Their failure to comprehend that bloated government expenditure brings down an economy and foreign direct investment creates jobs for citizens is legendary.
With a shrinking tax base and salaries gobbling two-thirds of government revenue, no matter how people-centred the government may want to appear, without growing the revenue base through attracting investment into the economy we have a dead-end ahead.
Pragmatism, stable governance (with a constitutionally muscular and independent anti-corruption task force), inclusion and diplomacy are part of the calculus in charting economic growth.
We all know that the blanket 51%/49% indigenisation law may persuade a rural political base naive to the economics of development, but practically it has discouraged major foreign investors.
There is no need to be emotional about this fact, but there is every need to be smart, open and pragmatic about it.
Some in government recently suggested a “production sharing model”, but it seems that was just that — a suggestion.
There is need to court and incorporate our top industrialists, scientists, engineers, geologists, economists, financiers etc, both local and based abroad, into some think-tank or commission which advises government on economic issues and oversees all major national projects.
The latter may spare the general public the usual deep frustration associated with major government infrastructure and other projects that never leave the drawing board or whose funds are siphoned off.
Our best talent with the country at heart should help influence our economic advancement agenda as is the case elsewhere where wisdom and vision rule the roost.
That said, it is worthwhile to consider the example of Chinese leader Deng Xiaoping, who resolutely began to chart a radically different economic path for his country from 1979.
That radical path saw the Chinese diligently coming up with economic blue prints for decades ahead. More importantly, they quietly rolled up their sleeves and simply worked hard, raising their productivity while brutally stamping out corruption.
In unprecedented fashion, China became the second largest economy on earth, taking half a billion people out of poverty.
Before that, the Asian Tiger economies (Taiwan, South Korea, Singapore and Hong Kong) had begun taking off on the back of industrialisation and export-led manufacturing growth.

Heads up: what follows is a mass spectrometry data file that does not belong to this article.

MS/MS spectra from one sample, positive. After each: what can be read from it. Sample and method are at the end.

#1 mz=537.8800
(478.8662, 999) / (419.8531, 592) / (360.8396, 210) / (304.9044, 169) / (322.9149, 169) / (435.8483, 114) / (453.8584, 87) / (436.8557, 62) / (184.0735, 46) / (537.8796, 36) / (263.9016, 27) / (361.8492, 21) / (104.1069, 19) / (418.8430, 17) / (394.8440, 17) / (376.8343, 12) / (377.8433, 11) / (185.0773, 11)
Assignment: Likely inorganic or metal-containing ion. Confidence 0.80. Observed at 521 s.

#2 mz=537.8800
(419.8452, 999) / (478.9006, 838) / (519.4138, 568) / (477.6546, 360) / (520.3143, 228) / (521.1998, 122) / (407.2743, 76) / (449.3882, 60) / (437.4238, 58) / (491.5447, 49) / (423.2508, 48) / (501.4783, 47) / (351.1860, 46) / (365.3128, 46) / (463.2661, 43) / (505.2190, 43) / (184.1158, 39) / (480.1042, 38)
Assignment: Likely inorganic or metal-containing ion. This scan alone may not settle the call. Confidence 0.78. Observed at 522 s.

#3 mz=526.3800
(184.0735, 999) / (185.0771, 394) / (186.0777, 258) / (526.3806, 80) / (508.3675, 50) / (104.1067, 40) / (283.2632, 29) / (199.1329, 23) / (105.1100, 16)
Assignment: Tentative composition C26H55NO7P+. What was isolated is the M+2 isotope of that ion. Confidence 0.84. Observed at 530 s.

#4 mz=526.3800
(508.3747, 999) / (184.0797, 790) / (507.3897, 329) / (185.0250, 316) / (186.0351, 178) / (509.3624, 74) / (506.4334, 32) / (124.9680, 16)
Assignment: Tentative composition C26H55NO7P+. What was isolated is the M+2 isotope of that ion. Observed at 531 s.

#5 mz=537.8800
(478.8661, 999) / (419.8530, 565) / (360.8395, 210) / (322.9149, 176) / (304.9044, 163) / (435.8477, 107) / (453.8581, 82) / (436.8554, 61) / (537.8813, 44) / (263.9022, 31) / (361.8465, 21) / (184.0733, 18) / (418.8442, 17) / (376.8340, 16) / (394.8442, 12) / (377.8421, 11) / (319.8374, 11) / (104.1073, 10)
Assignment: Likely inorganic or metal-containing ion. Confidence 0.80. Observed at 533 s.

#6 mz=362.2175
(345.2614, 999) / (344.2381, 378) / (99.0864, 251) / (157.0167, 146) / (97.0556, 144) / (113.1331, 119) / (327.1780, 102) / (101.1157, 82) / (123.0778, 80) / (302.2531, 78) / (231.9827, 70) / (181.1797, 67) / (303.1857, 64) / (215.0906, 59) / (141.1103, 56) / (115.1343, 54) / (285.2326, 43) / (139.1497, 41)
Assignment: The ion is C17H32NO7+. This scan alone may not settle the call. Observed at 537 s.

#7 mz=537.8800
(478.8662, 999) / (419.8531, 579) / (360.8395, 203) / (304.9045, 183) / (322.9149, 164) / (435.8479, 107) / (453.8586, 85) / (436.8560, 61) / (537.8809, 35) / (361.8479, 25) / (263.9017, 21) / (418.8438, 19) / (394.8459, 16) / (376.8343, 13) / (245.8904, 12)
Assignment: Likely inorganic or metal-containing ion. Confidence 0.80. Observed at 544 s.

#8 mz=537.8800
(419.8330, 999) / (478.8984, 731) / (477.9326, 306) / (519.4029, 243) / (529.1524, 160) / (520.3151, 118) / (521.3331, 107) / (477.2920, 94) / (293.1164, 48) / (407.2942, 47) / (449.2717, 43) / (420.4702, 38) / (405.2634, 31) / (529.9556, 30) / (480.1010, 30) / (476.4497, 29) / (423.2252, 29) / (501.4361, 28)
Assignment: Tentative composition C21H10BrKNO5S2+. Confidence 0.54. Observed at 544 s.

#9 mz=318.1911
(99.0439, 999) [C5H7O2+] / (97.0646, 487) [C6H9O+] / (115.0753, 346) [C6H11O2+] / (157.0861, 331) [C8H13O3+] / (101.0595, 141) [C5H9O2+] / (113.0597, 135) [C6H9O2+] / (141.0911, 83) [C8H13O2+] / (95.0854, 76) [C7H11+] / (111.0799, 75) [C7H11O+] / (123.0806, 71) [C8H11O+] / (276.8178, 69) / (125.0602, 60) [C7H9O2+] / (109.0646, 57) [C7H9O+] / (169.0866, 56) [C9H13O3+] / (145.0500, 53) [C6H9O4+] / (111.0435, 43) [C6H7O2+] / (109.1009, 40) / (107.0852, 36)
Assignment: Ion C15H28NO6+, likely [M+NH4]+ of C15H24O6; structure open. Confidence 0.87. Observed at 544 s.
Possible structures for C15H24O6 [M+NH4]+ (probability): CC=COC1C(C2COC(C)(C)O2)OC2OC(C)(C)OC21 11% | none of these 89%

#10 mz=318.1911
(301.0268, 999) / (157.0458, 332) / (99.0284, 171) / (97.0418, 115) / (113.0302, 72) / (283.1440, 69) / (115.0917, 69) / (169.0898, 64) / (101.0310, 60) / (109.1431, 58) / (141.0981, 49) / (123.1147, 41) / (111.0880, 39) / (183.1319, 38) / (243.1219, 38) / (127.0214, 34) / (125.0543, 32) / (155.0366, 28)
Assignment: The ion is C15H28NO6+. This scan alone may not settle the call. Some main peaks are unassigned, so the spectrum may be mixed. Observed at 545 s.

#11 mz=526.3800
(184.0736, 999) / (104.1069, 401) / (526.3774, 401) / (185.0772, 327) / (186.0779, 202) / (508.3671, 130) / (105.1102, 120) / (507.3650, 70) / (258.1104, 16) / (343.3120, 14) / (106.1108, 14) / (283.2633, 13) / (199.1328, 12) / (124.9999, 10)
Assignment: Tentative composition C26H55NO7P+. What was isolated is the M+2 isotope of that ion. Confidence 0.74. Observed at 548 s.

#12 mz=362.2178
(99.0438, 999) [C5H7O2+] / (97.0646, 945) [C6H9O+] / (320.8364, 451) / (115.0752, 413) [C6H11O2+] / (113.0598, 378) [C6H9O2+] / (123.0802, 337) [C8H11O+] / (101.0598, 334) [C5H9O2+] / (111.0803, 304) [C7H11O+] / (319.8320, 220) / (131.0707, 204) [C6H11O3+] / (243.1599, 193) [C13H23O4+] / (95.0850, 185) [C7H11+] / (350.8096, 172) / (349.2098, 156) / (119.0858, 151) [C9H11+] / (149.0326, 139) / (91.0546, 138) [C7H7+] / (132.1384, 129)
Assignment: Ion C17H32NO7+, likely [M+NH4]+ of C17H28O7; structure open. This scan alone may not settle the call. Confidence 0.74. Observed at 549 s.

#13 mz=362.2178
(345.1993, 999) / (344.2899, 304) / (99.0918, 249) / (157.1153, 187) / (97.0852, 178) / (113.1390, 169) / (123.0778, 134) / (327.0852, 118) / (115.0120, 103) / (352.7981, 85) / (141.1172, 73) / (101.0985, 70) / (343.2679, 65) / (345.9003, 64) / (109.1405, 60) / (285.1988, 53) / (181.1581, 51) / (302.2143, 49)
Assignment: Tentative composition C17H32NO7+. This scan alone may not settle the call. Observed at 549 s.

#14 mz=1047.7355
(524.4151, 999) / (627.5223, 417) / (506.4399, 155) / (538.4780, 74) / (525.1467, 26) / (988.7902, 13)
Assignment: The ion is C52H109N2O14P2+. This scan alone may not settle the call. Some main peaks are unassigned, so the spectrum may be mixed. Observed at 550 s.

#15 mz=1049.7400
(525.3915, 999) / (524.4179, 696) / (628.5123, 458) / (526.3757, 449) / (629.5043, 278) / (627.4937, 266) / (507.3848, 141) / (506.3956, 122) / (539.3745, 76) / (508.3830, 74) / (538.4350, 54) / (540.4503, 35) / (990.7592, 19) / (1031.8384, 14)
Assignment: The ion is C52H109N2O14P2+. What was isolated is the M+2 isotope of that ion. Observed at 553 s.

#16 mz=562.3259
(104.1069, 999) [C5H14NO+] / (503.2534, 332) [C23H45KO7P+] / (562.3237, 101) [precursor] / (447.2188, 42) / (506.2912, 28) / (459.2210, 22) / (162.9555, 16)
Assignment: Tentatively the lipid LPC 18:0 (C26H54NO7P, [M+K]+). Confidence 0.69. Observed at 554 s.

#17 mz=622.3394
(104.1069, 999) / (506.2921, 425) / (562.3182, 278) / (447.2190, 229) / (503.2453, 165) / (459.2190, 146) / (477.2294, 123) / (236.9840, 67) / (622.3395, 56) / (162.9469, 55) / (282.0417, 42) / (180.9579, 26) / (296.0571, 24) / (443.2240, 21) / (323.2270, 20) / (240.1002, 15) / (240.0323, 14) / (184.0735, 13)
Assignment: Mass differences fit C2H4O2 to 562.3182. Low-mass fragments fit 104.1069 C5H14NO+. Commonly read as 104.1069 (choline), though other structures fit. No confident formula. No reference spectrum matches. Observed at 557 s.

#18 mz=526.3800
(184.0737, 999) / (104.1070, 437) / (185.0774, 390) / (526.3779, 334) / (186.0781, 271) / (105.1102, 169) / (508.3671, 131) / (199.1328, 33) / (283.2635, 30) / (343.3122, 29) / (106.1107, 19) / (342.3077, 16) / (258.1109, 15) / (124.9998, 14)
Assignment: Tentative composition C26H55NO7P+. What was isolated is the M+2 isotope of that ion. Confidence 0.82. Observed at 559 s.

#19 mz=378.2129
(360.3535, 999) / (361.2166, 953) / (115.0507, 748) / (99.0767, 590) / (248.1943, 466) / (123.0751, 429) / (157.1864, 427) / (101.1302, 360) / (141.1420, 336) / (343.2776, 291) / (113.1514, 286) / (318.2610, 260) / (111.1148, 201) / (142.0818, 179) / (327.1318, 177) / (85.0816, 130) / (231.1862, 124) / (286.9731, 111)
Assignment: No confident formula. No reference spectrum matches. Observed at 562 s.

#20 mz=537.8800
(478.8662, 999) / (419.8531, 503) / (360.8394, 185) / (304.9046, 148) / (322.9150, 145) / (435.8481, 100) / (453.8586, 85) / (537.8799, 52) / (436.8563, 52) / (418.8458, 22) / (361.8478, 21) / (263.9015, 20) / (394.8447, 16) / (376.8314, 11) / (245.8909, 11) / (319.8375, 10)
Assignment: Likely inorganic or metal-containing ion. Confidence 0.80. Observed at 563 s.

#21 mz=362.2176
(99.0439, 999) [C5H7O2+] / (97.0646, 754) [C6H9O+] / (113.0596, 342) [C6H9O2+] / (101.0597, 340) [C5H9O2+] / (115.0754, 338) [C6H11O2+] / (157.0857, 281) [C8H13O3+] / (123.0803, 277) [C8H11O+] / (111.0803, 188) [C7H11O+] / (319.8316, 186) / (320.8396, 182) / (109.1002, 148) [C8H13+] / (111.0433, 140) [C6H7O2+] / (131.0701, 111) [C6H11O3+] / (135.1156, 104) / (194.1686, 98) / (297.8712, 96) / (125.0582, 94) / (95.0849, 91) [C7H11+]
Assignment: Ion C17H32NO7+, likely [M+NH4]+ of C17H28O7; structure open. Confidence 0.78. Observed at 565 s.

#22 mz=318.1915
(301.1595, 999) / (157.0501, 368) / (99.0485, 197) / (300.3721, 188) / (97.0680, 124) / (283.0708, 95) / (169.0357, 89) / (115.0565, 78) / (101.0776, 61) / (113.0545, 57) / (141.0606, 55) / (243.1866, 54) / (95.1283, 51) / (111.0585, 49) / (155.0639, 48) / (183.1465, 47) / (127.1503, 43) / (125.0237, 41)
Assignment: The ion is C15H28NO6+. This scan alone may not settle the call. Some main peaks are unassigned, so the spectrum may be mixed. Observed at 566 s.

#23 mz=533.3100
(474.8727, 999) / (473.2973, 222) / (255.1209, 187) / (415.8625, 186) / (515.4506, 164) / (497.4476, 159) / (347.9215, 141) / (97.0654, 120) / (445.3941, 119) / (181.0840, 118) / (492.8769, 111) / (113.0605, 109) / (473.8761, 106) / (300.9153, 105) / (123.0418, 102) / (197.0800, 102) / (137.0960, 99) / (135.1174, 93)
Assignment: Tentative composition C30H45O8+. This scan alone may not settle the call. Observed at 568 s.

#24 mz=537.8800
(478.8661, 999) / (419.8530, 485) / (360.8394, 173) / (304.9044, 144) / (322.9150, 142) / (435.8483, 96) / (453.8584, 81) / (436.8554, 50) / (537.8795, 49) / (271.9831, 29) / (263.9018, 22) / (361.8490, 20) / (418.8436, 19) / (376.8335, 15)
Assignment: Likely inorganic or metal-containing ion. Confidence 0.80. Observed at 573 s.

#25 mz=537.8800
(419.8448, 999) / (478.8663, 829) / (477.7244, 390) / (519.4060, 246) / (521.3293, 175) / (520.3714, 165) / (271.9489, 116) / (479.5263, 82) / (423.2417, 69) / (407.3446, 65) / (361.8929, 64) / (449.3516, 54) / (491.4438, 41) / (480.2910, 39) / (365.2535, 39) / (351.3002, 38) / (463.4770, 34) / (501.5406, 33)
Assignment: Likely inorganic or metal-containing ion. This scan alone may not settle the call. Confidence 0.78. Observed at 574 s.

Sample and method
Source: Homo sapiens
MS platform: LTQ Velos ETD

Zimbabwe’s resources sector, if diligently and effectively developed, can be a huge platform for broader economic development.
Reduction in recurrent government expenditure; attractive investment policies; and embarking on charm offensive diplomacy do not compromise sovereignty or scale back empowerment of locals.
Factionalism in Zanu PF is diverting energy away from economic development issues. Faction leaders are generally viewed as power-hungry individuals with self-enriching schemes up their sleeves.
any forward-looking organisation always has a succession plan or clear methodologies of choosing a successor. This even becomes more relevant with the naturally logical expectation that at 95, President Robert Mugabe may retire in 2018, never mind the hullabaloo emanating from some quarters.
What appears to elude many of our politicians is that people are interested in witnessing and experiencing robust economic growth and therefore better living standards in their life time.
Successful implementation and operation of ZimAsset or any other economic programme, to bring real economic growth, is the next big thing after the liberation war and land reforms.
The indigenisation laws may still need tweaking as one cannot run away from the fact that we exist in a global economy and therefore compete with other countries for investors. This is not rocket science comrades!
Noel T Ngangira writes in his own capacity and can be contacted at email@example.com